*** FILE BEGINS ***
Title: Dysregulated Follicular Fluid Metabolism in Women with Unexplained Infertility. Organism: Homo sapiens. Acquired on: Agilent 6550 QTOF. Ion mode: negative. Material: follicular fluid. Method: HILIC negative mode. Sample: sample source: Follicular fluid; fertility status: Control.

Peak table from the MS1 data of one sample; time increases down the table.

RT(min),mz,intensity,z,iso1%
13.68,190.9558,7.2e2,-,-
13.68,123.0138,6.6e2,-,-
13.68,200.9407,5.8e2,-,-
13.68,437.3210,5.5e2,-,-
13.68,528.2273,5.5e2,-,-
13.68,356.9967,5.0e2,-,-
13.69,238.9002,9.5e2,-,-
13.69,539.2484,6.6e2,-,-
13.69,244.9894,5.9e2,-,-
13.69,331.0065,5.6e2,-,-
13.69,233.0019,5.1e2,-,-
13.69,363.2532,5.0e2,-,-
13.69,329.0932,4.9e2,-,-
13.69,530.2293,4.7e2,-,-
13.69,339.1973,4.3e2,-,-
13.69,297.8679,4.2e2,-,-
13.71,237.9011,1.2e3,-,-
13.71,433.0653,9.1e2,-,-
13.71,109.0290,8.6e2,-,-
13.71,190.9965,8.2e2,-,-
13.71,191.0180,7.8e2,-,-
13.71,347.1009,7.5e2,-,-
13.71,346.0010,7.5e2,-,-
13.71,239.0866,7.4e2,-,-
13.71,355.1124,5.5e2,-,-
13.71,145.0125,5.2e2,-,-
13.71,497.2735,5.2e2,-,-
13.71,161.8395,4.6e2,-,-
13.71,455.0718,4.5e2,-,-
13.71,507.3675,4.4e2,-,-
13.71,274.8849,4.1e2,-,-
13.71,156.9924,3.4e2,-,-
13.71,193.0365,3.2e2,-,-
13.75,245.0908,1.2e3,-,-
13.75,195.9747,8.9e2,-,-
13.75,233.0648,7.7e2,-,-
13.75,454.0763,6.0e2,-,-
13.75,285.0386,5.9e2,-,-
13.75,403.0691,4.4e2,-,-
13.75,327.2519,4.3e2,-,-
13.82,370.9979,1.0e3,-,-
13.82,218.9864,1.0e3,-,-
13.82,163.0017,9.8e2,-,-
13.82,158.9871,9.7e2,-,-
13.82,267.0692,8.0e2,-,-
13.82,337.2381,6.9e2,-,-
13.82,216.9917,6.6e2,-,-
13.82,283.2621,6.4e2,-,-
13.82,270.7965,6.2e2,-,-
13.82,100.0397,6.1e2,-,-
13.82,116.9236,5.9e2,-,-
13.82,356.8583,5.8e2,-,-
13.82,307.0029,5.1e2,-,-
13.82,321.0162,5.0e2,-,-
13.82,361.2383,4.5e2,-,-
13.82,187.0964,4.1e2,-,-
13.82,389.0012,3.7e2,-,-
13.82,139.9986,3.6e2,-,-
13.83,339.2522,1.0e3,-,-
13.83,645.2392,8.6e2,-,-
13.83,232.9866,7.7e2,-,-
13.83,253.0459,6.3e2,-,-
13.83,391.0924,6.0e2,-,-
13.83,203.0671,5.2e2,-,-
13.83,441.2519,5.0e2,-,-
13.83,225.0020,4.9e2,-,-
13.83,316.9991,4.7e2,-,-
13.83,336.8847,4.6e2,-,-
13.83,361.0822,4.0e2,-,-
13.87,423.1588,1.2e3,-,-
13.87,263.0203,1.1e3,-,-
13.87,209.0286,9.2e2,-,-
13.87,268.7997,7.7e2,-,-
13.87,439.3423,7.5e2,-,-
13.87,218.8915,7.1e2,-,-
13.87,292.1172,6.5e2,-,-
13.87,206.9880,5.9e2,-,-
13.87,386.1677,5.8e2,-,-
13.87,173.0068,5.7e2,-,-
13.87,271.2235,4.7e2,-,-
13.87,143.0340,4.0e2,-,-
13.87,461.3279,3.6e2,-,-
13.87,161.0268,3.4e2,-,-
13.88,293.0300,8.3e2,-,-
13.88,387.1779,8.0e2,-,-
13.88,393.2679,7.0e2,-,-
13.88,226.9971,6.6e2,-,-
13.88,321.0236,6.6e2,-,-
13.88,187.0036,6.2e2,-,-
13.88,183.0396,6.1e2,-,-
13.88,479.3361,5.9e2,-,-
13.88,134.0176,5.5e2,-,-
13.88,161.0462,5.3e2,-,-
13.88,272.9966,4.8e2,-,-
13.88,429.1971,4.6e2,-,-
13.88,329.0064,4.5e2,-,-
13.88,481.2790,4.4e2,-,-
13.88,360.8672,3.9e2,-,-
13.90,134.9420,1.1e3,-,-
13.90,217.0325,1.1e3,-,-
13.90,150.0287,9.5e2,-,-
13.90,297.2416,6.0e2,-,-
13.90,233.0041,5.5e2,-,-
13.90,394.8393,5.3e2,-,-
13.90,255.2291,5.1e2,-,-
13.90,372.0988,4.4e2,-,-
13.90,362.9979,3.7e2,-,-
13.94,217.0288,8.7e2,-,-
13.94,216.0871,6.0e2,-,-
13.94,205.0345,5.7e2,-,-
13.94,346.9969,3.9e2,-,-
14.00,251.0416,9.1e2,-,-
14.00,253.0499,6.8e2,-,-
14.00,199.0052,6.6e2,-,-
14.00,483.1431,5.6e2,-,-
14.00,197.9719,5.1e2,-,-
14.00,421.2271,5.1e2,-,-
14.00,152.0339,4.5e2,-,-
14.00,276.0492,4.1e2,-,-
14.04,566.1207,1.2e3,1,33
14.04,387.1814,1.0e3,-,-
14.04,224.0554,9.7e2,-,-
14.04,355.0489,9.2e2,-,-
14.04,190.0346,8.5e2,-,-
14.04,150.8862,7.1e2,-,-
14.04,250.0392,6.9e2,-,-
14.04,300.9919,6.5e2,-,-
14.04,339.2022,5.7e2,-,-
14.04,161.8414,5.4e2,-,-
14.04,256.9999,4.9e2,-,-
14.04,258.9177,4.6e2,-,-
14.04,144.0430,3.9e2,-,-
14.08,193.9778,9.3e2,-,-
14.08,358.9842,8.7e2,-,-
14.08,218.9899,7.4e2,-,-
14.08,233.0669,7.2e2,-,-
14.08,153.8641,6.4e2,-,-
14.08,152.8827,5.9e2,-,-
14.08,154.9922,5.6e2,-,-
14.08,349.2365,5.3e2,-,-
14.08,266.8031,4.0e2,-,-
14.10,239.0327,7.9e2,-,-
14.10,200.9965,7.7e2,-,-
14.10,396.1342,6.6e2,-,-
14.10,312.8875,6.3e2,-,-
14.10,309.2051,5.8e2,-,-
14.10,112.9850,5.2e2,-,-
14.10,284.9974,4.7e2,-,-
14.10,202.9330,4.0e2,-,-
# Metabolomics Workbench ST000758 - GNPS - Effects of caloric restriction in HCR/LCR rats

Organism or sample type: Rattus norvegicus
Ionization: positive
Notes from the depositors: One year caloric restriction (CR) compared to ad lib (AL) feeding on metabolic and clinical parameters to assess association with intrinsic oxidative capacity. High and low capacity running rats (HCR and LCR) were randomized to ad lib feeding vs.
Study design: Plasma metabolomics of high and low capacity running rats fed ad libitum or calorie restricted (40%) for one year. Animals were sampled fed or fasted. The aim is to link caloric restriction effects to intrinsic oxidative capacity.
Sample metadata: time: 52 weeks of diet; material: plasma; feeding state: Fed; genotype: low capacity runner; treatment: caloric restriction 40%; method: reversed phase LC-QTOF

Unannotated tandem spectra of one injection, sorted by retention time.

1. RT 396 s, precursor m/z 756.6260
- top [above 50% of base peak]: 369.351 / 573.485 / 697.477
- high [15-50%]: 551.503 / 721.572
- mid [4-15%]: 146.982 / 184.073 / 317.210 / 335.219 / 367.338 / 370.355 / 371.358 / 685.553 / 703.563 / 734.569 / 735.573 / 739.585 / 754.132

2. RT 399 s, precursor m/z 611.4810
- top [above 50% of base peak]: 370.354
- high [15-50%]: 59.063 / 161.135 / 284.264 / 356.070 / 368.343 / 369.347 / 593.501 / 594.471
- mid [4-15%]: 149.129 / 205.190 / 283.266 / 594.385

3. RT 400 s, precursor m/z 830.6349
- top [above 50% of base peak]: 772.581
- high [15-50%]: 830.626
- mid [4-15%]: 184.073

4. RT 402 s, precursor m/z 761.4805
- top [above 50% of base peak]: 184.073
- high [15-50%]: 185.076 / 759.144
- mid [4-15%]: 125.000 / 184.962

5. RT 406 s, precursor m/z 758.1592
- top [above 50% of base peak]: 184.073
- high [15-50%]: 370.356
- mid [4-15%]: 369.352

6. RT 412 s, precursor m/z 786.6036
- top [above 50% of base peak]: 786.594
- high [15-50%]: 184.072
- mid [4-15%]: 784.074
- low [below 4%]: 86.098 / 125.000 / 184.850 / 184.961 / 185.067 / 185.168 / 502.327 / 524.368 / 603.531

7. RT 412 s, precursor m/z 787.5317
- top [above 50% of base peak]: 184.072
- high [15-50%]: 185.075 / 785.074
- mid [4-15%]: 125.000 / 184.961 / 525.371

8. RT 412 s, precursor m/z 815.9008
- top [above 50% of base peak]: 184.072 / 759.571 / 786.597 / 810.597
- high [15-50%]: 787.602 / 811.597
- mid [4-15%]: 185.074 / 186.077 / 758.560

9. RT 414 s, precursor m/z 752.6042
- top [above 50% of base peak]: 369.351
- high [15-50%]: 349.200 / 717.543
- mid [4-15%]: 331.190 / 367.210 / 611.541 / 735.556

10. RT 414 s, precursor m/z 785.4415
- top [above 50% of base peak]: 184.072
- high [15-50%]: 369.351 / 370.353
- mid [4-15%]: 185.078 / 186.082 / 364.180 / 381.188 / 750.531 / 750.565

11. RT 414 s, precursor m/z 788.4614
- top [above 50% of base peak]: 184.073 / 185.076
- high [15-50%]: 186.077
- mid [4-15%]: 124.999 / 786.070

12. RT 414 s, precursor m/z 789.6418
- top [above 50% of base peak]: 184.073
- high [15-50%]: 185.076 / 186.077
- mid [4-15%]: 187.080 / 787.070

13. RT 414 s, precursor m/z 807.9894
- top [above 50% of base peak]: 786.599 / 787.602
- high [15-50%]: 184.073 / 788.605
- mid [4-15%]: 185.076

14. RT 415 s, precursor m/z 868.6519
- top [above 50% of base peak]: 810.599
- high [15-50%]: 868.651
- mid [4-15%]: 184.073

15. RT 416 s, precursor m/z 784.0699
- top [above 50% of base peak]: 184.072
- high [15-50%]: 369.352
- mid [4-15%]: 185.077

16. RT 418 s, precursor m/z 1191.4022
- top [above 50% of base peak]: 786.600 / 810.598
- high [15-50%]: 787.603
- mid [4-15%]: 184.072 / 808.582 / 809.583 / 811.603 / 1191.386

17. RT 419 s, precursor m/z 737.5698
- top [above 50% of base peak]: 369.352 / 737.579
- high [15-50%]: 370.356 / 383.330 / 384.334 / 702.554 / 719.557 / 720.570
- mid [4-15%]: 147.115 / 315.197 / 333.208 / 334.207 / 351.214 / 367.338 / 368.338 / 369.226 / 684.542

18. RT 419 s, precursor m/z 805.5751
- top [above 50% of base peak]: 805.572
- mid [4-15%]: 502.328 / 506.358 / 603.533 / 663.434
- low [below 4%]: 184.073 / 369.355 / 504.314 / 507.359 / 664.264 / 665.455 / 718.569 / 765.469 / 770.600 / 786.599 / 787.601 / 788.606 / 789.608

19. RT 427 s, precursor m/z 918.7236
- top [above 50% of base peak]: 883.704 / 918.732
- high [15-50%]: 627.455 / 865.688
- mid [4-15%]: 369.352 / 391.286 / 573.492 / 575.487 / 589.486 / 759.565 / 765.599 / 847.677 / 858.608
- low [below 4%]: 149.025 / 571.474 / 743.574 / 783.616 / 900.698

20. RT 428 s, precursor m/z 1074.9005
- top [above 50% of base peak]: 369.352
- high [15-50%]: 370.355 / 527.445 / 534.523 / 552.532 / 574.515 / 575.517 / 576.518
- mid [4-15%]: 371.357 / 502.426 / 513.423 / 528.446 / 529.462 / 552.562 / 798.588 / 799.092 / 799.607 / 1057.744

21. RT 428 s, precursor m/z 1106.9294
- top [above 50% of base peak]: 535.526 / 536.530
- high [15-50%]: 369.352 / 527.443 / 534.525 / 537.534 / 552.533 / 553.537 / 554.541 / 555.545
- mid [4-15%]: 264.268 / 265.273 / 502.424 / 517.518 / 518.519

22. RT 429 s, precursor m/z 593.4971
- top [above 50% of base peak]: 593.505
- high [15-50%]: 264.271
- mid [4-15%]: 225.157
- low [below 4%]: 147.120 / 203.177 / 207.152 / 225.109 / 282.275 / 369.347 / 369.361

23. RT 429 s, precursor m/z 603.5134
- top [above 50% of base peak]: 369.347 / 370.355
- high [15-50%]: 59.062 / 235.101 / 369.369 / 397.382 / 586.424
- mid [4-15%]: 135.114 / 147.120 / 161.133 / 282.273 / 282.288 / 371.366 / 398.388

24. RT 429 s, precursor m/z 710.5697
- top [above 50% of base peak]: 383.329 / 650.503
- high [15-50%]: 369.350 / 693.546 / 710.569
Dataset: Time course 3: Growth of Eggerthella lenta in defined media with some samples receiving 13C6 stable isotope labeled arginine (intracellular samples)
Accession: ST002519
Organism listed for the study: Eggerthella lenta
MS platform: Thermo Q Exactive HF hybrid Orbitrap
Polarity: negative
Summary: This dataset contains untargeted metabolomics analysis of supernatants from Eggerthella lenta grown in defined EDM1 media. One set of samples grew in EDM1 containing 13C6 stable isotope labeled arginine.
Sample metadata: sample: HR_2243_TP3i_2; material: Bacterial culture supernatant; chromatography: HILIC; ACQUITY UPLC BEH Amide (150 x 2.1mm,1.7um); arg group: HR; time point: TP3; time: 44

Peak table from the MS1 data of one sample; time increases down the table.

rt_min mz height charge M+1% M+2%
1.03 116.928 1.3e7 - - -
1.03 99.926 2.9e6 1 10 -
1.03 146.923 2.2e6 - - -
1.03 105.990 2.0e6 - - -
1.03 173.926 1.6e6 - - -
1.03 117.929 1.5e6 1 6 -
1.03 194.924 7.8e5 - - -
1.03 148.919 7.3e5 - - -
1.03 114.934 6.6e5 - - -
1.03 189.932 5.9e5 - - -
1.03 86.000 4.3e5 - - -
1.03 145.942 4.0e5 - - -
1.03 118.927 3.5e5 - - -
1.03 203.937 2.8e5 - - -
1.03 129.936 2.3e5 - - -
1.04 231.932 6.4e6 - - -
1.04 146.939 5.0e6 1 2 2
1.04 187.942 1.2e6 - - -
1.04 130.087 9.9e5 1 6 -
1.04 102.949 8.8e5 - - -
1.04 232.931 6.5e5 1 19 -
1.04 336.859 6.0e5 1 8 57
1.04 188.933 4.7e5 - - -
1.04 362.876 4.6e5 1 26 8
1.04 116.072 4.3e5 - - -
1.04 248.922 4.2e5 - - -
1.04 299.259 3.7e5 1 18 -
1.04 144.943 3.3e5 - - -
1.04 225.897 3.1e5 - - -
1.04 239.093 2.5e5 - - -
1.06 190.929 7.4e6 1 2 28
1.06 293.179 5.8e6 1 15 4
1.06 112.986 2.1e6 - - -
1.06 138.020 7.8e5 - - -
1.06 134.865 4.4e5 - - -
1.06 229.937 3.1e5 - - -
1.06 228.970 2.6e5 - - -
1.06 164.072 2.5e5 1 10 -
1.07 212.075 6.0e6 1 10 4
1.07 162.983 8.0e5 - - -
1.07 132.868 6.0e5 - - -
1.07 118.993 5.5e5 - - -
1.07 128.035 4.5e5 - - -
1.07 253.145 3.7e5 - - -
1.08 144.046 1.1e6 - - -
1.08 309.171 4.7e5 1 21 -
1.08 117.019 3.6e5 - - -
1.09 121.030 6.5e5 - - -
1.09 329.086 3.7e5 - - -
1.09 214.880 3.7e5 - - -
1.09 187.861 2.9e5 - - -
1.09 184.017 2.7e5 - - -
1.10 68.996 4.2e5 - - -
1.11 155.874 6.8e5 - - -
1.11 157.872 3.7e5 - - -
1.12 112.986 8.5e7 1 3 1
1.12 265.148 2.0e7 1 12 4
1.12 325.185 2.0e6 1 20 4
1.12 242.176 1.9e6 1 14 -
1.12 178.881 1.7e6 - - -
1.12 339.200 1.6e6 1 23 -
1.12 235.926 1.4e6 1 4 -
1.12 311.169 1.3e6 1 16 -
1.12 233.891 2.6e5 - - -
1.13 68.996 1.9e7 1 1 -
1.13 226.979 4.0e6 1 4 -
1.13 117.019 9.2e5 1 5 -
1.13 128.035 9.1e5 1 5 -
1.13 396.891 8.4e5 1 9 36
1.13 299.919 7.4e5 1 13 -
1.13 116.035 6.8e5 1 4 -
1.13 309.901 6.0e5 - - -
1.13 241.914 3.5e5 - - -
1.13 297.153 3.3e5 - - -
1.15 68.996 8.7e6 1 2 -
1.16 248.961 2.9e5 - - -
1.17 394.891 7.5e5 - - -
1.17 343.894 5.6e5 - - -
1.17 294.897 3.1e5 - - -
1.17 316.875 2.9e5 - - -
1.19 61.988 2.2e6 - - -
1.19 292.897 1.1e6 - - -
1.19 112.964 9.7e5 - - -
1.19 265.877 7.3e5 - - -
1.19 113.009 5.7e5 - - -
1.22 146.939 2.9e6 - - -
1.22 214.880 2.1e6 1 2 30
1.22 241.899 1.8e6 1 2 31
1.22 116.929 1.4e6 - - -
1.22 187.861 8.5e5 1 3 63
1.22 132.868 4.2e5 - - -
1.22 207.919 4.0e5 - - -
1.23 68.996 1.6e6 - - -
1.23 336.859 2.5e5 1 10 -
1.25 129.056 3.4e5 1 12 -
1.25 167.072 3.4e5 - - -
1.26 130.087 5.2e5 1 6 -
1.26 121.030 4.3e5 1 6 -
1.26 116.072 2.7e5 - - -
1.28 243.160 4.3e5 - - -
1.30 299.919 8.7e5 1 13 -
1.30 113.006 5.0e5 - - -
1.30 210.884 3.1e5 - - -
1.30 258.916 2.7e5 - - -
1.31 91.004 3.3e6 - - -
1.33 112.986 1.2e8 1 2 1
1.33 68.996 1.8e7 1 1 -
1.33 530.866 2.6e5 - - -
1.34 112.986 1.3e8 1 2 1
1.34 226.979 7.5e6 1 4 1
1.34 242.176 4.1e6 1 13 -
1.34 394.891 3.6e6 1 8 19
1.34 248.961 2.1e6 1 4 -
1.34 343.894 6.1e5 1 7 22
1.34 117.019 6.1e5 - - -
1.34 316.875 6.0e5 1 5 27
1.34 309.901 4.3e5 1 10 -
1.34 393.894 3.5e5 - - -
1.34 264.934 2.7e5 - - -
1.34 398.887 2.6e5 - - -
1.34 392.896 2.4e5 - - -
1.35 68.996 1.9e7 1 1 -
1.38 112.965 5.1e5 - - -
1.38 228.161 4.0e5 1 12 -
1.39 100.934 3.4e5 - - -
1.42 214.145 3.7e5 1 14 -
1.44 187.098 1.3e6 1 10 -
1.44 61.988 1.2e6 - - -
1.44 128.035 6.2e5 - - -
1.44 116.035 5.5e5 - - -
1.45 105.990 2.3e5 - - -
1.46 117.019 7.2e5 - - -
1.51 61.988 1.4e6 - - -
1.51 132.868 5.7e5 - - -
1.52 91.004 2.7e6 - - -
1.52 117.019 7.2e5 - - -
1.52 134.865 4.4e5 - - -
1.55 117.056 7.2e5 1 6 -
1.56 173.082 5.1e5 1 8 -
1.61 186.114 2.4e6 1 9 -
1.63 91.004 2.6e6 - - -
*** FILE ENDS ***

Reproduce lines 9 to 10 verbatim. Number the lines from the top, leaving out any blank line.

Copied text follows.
13.68,356.9967,5.0e2,-,-
13.69,238.9002,9.5e2,-,-